Having traveled through it many times, I’ve long been fascinated with the area around Yreka and this was my chance to explore it further. In particular, and having grown up in the era of steam in the UK, I love old railroads. In 1873, The Central Pacific Railroad surveyed the region with the intention of building a subsidiary railroad in order to bring the rails through the city of Yreka and assure the continued growth and prosperity of the city. As big companies often do, they soon decided to walk away from the deal and left Yreka in the lurch, 7 miles from the main line in Montague. Not to be deterred, the citizens of Yreka decided to build their own spur line to connect with the CPR in Montague and, by dint of much hard work and dedication, they had accomplished this by 1889. Today the railroad operates as a tourist attraction covering the 7 miles between Yreka and Montague in just over an hour. It takes just under 10 minutes to drive, but that’s not the point.
The YWRR arriving in Montague, CA.
I can’t imagine a nicer way to enjoy a rest day than Graham and I did. Sitting in the garden of Miss Lynn’s Tearoom in Montague watching the YWRR steam in, sipping tea and chowing down on crumpets and scones – now there’s civilised for you.
After drinking our fill at this historical fountain, we shot off down to Yreka (beating the train by 50 minutes of course) re-supplied at Ray’s Supermarket and shot off again over the state line and up to Ashland, Oregon.
For those who don’t know, Ashland is the site of one of the best-known Shakespearean festivals anywhere in the world outside the UK. It boasts an open air Elizabethan stage that is, supposedly, a faithful re-creation of the original Globe theatre in London. I’ve long wanted to go there and now was my chance.
Performances start at 8.30 pm and at 7.30 any remaining tickets go on sale for half price. We snagged two for Romeo and Juliet. Not my favourite work by the bard but you can’t have everything. Note also the pleasing symmetry of the "Montague" theme. Now all I have to do is find a "Capulet" in the area.
I wouldn’t exactly say I was disappointed with the performance but I have to say it left something to be desired. The stage management was wonderful and the lavishness of the production undeniable but I like my Shakespeare to be as unadulterated as possible. I could handle the mixed traditional and modern costumes without too much trouble but began to bristle a bit at the occasional lapses from what I consider to be the true dialogue. But what really got my goat were the modern “rap” gestures that the cast seemed to be prone to. A real audience pleaser to be sure and maybe the bard himself may have approved – but not for me.
These small peccadilloes notwithstanding it was a super day and left us raring to get back into the mountains on the ‘morrow – as Will himself might have said.
July 02; Mt McLaughlin
Mt McLauglin east ridge and summit
North face moat
Stepping onto the summit
Summit view down north face
Summit view south to Shasta
Up at 6.15 am, we bade goodbye to the Ashland Super8 at 7.45 and following the excellent directions on Brian Jenkins’ SP page
were at the trailhead and ready to go by 9.15.
In future, when I think of Mt McLaughlin, one word will spring to mind before all else. MOSQUITOES. Just one or two more of the little sods and they wouldn’t have to bite you on the spot. There’d be enough to pick you up, carry you off to wherever it is that mosquitoes go and have their way with you at leisure. I hate the buggers!!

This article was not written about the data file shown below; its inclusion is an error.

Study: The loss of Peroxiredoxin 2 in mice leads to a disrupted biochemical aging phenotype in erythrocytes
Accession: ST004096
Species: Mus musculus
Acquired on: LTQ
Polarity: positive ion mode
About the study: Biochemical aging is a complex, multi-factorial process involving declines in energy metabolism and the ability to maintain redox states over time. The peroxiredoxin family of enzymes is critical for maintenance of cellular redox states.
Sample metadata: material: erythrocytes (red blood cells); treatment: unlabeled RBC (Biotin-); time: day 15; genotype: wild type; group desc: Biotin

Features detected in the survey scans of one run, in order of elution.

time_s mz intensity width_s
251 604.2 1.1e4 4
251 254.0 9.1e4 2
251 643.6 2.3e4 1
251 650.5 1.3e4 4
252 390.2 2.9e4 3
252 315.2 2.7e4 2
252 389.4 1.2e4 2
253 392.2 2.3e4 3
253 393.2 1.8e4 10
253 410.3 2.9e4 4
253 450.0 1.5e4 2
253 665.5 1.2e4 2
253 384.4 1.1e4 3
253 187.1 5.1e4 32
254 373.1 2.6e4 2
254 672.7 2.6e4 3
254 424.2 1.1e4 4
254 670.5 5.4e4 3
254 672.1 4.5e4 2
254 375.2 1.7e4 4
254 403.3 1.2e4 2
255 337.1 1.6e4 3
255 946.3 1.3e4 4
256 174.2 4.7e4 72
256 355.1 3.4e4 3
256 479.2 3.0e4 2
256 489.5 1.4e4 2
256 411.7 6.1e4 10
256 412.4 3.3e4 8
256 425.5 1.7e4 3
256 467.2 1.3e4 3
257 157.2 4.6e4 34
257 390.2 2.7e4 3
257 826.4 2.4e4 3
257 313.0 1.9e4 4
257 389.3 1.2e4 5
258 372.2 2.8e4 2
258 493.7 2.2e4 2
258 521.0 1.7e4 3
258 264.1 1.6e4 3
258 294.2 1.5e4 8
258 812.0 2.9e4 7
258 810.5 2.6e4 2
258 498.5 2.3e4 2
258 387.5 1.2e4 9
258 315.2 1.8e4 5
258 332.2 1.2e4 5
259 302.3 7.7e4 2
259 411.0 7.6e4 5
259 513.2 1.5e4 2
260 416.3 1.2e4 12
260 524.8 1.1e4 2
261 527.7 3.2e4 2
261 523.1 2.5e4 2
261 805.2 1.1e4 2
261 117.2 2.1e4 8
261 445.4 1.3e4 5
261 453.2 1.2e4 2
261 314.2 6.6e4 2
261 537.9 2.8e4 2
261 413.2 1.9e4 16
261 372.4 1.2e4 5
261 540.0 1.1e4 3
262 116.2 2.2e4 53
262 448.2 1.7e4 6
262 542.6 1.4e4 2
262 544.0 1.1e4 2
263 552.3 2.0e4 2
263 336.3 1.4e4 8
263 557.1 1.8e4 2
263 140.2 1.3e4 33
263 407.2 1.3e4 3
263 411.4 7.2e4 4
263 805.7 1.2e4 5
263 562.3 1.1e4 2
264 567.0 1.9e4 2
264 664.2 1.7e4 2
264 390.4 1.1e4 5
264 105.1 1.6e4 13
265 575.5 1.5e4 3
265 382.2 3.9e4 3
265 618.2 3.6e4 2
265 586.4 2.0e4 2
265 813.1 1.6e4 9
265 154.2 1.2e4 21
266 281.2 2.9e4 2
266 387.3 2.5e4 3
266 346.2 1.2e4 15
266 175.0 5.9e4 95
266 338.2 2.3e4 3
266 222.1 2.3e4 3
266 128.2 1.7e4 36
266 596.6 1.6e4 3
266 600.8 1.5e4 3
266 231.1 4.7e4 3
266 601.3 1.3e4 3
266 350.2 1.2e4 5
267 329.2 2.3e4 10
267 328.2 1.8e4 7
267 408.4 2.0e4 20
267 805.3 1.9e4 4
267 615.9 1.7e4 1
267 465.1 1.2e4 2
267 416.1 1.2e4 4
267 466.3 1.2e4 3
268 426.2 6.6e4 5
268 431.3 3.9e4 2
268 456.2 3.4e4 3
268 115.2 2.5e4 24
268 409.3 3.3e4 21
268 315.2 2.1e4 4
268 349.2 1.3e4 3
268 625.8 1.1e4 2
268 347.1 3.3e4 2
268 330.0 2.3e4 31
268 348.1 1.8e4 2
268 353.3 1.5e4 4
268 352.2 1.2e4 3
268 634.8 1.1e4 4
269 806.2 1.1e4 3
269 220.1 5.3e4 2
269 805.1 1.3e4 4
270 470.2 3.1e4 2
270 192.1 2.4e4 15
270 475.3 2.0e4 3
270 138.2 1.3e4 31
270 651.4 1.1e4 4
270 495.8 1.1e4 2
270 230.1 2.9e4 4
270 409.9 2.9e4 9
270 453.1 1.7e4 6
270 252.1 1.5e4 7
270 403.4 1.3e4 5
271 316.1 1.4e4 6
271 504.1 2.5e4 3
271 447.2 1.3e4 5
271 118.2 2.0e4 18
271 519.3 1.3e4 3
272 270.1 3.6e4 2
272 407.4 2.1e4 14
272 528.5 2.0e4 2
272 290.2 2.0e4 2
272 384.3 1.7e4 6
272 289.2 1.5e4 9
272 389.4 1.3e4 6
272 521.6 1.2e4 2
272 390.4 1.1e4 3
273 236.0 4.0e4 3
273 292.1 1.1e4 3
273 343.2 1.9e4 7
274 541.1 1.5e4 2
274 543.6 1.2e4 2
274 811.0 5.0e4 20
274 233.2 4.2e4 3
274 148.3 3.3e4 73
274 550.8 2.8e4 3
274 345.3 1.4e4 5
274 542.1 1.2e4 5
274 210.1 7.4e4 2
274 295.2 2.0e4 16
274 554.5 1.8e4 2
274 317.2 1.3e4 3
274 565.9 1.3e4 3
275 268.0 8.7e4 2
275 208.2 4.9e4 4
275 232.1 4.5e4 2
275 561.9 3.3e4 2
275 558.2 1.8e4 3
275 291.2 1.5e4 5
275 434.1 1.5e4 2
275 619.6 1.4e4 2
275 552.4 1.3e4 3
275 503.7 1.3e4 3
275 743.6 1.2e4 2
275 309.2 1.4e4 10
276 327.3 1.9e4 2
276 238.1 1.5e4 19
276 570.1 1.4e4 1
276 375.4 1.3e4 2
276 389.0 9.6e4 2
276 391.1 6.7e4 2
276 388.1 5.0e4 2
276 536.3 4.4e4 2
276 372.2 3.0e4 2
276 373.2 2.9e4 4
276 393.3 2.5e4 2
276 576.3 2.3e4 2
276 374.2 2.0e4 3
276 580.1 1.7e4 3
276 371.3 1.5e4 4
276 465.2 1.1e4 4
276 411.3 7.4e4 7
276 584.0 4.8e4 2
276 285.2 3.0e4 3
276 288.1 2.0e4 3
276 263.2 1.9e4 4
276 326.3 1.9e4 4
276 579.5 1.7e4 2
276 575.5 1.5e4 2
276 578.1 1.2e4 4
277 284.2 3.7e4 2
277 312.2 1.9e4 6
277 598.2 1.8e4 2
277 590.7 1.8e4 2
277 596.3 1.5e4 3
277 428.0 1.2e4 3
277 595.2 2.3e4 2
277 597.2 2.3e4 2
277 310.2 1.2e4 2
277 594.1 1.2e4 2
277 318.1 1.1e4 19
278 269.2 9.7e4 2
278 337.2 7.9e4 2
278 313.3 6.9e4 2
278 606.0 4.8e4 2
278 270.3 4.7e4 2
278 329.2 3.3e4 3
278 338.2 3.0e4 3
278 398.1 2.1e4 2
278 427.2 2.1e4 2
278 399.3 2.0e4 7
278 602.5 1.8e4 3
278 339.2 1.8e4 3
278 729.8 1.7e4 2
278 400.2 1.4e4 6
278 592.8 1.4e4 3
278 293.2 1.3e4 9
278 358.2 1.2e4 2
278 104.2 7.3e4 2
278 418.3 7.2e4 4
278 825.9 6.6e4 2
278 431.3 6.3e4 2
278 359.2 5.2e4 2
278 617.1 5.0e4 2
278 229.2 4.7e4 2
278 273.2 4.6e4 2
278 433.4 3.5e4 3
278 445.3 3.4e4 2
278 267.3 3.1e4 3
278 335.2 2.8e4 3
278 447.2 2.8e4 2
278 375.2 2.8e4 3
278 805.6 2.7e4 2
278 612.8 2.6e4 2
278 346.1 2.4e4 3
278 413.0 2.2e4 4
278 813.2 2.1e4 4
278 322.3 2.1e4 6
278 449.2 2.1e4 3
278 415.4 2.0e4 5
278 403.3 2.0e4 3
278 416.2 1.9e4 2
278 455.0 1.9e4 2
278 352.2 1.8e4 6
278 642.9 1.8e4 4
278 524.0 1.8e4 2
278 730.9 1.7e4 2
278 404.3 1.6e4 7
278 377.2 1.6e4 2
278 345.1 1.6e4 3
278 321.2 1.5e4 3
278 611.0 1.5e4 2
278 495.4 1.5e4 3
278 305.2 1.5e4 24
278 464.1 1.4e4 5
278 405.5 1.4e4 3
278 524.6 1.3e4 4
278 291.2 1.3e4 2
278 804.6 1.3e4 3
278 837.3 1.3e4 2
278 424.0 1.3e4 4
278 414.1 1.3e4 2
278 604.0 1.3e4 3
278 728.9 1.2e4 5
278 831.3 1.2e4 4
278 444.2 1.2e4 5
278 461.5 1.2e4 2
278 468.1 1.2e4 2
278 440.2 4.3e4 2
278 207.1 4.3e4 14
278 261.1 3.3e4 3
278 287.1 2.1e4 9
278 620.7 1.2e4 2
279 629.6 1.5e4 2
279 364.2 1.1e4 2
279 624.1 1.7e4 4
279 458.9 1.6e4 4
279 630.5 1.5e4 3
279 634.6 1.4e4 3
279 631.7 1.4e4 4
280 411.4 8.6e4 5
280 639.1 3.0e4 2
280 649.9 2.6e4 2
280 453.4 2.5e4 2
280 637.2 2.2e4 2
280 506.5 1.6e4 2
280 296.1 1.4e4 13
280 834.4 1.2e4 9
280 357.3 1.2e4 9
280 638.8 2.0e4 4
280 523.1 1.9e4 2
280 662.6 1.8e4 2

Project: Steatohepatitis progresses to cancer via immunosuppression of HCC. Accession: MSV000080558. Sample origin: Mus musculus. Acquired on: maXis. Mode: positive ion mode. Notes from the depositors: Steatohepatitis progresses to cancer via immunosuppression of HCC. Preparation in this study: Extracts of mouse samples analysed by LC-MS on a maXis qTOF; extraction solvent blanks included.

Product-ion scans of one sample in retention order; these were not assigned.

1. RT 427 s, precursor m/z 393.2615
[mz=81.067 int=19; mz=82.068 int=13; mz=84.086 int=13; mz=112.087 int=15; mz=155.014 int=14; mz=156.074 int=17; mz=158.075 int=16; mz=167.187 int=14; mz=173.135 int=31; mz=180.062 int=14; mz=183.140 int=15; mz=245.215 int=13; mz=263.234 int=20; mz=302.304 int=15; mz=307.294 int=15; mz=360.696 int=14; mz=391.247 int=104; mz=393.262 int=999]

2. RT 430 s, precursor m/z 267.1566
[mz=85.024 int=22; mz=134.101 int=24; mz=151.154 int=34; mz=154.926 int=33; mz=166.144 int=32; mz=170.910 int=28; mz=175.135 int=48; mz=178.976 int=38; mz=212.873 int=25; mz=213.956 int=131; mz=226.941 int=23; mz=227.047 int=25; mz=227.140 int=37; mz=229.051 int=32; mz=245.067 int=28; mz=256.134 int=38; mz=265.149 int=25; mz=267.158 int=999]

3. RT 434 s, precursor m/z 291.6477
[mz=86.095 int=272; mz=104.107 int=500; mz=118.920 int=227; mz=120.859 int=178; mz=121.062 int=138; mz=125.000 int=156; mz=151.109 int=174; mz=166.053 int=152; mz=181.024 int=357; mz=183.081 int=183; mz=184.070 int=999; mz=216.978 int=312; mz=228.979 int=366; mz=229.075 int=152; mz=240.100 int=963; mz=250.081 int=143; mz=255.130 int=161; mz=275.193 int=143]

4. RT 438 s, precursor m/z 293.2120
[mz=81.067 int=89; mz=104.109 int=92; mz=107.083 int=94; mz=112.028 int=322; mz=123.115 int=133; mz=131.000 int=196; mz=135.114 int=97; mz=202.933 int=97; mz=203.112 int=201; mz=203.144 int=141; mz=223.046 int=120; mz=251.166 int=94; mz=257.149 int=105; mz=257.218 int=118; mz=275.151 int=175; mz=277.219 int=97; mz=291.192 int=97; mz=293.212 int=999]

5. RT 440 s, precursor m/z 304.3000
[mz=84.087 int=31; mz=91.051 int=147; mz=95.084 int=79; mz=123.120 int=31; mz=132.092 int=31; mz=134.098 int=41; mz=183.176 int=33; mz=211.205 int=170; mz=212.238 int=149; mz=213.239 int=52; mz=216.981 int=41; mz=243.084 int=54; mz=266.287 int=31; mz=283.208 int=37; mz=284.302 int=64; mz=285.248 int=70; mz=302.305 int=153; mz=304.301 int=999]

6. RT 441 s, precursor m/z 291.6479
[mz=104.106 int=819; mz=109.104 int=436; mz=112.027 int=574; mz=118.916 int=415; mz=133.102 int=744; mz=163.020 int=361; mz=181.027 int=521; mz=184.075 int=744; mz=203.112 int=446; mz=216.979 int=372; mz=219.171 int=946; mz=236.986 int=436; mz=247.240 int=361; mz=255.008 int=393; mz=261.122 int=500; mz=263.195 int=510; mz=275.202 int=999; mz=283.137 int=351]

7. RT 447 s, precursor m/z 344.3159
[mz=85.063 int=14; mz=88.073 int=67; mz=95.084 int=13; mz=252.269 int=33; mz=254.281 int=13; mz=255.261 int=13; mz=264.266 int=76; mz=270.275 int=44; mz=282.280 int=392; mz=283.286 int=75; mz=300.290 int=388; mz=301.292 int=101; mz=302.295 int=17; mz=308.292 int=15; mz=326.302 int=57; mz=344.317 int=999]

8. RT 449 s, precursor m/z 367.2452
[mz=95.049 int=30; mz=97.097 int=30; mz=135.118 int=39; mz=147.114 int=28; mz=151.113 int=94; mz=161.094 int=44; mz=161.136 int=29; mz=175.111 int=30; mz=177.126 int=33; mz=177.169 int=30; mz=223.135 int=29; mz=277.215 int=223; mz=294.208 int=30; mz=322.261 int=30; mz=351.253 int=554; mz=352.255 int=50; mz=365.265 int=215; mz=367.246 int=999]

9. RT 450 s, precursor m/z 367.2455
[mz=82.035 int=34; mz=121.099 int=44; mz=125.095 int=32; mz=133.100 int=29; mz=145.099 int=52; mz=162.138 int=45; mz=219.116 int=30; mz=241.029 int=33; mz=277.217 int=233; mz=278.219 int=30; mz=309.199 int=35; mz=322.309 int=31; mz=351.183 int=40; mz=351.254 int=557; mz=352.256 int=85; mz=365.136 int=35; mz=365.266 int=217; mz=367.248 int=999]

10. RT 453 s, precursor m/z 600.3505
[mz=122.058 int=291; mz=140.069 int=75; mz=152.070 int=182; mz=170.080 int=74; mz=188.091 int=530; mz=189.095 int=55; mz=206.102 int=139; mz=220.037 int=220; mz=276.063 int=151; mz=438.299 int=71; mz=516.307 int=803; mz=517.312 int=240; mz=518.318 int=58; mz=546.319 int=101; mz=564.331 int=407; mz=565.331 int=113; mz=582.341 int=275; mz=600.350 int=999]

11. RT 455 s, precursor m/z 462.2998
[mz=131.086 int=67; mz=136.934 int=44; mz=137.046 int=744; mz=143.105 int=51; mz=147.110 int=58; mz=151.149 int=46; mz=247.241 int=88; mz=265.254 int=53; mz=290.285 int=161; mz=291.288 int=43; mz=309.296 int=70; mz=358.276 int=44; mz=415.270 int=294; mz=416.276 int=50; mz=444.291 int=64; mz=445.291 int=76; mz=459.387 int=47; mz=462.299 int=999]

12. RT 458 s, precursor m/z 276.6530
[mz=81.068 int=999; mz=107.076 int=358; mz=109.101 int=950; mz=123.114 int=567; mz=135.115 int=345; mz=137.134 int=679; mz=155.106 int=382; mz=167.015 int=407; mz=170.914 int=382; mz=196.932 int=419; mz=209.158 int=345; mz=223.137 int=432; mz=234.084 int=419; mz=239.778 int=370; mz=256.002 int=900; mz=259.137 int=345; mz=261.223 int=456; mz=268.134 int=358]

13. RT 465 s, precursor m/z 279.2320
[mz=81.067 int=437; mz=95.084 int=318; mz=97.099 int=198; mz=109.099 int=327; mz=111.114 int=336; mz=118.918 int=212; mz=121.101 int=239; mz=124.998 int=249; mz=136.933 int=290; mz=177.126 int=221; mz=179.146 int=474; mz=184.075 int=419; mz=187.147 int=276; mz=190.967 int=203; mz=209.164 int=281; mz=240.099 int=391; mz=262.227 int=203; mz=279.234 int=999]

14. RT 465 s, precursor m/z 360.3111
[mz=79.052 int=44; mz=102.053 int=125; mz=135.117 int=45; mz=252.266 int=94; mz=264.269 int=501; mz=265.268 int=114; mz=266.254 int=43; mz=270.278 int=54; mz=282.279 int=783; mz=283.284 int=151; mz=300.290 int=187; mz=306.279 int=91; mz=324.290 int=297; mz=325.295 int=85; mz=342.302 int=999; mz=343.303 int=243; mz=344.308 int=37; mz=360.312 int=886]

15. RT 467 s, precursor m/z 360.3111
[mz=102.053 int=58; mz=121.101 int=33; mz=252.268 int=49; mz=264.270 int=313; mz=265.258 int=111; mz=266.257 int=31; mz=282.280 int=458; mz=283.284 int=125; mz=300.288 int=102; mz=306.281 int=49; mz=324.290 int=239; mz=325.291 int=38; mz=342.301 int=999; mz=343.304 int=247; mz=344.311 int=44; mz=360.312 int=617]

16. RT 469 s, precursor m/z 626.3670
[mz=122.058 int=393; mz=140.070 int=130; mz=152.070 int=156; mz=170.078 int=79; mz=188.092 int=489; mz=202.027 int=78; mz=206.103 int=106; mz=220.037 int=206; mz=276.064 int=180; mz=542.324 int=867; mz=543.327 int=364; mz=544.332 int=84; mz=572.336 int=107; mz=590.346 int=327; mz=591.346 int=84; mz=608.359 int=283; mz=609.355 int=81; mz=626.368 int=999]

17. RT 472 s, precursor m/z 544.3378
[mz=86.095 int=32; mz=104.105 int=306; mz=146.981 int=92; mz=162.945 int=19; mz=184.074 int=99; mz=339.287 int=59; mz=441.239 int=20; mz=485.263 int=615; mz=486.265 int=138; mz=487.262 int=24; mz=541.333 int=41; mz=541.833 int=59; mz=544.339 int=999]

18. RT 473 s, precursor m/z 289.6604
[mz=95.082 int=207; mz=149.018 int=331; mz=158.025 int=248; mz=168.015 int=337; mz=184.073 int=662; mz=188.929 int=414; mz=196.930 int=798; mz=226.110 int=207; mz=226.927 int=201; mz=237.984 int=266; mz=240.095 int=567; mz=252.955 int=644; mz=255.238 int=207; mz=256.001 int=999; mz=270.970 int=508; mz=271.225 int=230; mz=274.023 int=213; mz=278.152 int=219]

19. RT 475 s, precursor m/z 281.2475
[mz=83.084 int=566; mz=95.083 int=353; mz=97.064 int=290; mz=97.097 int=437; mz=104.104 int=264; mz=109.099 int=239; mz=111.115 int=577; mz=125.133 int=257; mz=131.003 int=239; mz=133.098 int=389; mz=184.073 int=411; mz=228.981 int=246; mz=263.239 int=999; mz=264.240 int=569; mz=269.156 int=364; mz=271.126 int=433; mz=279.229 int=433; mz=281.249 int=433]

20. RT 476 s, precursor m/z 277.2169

So, it was out of the car, on with the deet, on with the sunscreen and then on with another layer of deet. Didn’t stop them biting though. However, it did get us moving in pretty short order.
I have only one tiny complaint about the excellent day that followed – apart from the mosquitoes (have I mentioned how much I hate them?). Out of 1200 metres of ascent, 750 metres are in the trees with little in the way of views. The trees section was soon accomplished, however, on excellent trail and we were at the “sandy saddle” at the bottom of the open section of the east ridge at 12.00 or so with some nice exposure down the north face to our right and the summit in full view ahead. The day was cloudless and windless. Marvellous!
The trail continues all the way to the summit mostly on climber’s left of the ridge crest. Sometimes we took it; sometimes we walked right on the edge overlooking the north face. There were a couple of residual snow patches to cross and we finally arrived on a sunny summit at 1.30 pm to be greeted by scores of butterflies.
Great views all round. To Shasta to the south, of course but also north to Thielson, Diamond and even the Sisters as well as a host of lesser summits. For once we had the whole thing to ourselves and enjoyed a quiet hour over lunch, photos and even a brief nap.
We left the summit at 2.30, went down the exact way we came up and were at the car at 6 pm. The last hour to the car was accomplished at a near run as we got low enough for the damned mozzies to home in on us once again.
Three hours later and it was pizza and beer time in Roseburg.
Thanks to the Coho, our final leg home the next day was a short one. No need to worry about all the Independence Day eve traffic around Seattle. We even had time to drop a few hundred dollars at gloriously sales tax and GST free REI in Tualatin.
What a great trip. But when is time in the hills anything else?